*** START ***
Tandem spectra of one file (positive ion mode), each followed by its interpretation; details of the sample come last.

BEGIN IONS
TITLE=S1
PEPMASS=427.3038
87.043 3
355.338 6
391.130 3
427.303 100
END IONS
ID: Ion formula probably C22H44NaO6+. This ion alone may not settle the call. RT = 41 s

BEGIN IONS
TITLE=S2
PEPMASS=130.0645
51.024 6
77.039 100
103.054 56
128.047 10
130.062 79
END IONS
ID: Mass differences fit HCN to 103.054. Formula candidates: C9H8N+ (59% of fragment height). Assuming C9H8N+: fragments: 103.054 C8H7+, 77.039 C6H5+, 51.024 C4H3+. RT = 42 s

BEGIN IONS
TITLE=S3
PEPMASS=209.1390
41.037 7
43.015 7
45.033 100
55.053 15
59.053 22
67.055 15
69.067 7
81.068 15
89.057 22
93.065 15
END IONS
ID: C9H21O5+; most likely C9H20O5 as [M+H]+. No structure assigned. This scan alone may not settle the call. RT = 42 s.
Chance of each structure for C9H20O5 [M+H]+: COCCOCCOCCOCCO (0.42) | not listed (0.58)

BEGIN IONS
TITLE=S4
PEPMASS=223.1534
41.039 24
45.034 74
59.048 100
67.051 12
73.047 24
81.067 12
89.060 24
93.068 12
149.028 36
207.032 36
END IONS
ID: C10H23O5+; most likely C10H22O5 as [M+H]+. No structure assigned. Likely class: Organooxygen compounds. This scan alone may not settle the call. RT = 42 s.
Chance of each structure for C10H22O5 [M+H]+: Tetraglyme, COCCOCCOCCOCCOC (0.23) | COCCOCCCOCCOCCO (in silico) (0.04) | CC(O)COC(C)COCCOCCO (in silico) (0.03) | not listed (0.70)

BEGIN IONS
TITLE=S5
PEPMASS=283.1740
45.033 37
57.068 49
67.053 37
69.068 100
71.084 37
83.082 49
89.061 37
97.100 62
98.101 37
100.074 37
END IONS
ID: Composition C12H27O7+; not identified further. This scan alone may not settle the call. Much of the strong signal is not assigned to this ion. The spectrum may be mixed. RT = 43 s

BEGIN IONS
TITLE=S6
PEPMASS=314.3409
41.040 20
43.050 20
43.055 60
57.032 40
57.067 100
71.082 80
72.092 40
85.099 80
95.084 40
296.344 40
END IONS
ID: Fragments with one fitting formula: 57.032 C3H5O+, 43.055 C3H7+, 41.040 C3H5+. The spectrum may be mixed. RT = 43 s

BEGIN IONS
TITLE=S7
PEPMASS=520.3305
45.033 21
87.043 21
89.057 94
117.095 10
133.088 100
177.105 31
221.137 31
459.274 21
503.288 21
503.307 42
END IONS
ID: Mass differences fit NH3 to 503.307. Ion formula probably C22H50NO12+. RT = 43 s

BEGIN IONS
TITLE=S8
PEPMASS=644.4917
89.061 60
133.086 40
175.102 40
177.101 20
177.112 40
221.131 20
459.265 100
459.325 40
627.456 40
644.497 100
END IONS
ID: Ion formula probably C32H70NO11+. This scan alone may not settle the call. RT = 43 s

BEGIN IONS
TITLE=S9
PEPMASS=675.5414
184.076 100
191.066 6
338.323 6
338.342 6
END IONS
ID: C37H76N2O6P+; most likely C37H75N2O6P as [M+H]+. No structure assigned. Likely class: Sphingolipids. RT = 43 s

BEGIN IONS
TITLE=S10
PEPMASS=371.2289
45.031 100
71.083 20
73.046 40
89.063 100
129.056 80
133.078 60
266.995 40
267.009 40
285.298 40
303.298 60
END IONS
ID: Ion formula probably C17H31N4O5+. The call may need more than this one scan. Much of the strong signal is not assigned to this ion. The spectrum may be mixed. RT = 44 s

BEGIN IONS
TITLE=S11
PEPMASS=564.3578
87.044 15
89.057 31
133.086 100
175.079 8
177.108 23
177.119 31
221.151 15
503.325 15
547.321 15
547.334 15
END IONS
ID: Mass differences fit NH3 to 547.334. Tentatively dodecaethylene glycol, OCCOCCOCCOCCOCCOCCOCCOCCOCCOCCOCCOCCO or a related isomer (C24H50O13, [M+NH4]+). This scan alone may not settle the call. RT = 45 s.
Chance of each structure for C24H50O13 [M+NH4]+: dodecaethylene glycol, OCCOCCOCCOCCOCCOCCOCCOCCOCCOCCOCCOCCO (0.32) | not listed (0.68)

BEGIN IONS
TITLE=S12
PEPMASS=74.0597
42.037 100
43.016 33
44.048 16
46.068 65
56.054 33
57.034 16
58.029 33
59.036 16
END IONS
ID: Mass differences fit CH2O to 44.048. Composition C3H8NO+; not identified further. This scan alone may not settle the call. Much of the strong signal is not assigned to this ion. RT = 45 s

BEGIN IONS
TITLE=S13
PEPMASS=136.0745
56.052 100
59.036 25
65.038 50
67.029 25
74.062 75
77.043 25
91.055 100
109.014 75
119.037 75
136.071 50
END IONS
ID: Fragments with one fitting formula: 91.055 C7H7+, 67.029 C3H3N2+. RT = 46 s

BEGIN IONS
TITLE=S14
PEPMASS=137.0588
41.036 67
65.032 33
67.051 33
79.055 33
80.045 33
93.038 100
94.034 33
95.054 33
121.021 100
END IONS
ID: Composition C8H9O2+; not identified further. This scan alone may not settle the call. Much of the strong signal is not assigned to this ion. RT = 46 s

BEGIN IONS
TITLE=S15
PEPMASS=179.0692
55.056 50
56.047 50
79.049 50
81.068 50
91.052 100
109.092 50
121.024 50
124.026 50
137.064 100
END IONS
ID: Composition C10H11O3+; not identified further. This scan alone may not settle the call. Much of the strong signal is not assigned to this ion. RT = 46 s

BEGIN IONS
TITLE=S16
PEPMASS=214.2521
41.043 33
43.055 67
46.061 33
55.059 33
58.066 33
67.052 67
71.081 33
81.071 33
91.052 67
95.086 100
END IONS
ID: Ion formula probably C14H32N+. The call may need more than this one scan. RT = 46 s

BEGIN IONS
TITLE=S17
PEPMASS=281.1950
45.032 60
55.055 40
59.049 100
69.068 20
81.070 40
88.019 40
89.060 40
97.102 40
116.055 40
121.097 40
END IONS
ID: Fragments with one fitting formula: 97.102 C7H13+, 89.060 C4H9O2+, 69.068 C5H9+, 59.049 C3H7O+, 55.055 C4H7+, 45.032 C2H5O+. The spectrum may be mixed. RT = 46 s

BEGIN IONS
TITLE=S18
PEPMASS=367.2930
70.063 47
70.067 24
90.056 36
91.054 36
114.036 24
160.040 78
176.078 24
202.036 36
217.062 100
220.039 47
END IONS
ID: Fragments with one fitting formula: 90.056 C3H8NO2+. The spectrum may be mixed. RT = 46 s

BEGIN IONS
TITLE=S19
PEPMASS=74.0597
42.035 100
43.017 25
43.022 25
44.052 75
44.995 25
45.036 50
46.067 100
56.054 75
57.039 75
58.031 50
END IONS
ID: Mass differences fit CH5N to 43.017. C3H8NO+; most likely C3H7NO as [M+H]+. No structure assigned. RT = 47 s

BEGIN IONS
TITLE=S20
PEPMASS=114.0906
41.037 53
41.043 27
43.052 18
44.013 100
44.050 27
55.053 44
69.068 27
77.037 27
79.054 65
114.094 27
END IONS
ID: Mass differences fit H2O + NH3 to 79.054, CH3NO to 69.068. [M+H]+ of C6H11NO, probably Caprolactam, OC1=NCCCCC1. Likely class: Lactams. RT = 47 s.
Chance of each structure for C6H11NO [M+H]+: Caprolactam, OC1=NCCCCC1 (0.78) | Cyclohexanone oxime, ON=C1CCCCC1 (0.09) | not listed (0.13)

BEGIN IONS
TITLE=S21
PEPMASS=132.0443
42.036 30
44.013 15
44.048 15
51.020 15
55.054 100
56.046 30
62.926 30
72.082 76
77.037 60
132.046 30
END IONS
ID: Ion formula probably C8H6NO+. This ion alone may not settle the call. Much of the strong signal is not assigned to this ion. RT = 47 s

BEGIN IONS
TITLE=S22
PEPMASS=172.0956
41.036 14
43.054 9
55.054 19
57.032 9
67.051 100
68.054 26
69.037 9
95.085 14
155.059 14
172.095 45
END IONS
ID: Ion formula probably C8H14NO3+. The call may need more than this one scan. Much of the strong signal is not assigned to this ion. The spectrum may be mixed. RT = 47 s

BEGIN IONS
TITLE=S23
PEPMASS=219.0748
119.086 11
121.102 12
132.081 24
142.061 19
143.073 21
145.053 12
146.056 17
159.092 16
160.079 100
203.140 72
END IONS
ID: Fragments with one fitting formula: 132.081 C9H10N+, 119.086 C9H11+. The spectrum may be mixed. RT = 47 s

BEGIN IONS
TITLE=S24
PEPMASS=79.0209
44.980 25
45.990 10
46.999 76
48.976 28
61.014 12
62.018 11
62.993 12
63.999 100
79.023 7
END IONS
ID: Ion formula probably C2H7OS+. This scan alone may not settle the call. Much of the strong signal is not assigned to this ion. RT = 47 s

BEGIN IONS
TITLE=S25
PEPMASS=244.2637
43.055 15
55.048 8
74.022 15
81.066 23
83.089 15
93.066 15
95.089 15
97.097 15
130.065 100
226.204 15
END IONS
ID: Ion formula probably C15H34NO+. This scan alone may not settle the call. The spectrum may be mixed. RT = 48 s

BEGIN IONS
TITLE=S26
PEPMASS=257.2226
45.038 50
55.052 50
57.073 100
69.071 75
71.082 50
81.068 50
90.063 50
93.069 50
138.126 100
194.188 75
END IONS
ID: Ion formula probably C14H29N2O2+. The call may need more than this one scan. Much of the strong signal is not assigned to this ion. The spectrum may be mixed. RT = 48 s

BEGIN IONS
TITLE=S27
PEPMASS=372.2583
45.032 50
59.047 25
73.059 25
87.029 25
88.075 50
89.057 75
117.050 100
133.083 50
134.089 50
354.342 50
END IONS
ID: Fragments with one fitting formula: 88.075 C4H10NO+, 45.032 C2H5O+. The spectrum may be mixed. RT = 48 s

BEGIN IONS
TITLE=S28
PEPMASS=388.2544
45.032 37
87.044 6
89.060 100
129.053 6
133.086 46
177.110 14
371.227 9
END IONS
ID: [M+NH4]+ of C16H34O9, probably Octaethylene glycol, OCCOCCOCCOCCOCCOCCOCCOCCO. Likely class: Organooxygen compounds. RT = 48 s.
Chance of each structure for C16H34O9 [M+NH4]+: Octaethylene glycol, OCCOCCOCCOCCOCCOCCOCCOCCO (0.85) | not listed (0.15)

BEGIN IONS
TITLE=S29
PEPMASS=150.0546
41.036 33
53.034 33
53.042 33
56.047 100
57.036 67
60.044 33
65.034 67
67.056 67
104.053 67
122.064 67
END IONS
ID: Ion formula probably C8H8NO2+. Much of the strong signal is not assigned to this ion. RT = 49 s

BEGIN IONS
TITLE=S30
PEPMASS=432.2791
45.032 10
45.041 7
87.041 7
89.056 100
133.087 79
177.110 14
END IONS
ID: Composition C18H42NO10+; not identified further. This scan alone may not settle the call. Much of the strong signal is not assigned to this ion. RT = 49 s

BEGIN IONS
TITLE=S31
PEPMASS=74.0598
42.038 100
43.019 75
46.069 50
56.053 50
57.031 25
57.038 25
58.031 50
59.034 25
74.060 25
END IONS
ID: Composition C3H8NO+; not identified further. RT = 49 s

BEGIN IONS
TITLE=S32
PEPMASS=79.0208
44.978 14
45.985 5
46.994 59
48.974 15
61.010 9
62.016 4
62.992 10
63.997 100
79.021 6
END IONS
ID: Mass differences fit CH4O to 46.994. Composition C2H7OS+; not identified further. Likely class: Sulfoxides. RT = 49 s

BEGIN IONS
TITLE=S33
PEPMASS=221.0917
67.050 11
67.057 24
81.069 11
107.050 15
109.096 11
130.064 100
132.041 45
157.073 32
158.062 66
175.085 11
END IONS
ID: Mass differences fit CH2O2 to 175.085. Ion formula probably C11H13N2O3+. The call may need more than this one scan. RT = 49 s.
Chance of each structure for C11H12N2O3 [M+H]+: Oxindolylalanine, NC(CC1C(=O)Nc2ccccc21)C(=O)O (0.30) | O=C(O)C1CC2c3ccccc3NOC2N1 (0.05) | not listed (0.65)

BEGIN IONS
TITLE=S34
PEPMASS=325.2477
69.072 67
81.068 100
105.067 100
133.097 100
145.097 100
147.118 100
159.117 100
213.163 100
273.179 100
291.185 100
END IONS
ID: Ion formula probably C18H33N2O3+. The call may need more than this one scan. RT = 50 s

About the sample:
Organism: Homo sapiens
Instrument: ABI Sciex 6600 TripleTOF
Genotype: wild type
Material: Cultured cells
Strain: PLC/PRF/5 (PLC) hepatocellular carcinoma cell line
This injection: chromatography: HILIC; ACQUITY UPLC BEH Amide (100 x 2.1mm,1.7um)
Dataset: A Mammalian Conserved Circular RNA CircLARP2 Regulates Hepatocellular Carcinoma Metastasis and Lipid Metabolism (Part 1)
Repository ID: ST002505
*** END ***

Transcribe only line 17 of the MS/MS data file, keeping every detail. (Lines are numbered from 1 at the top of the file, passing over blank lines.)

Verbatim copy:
128.047 10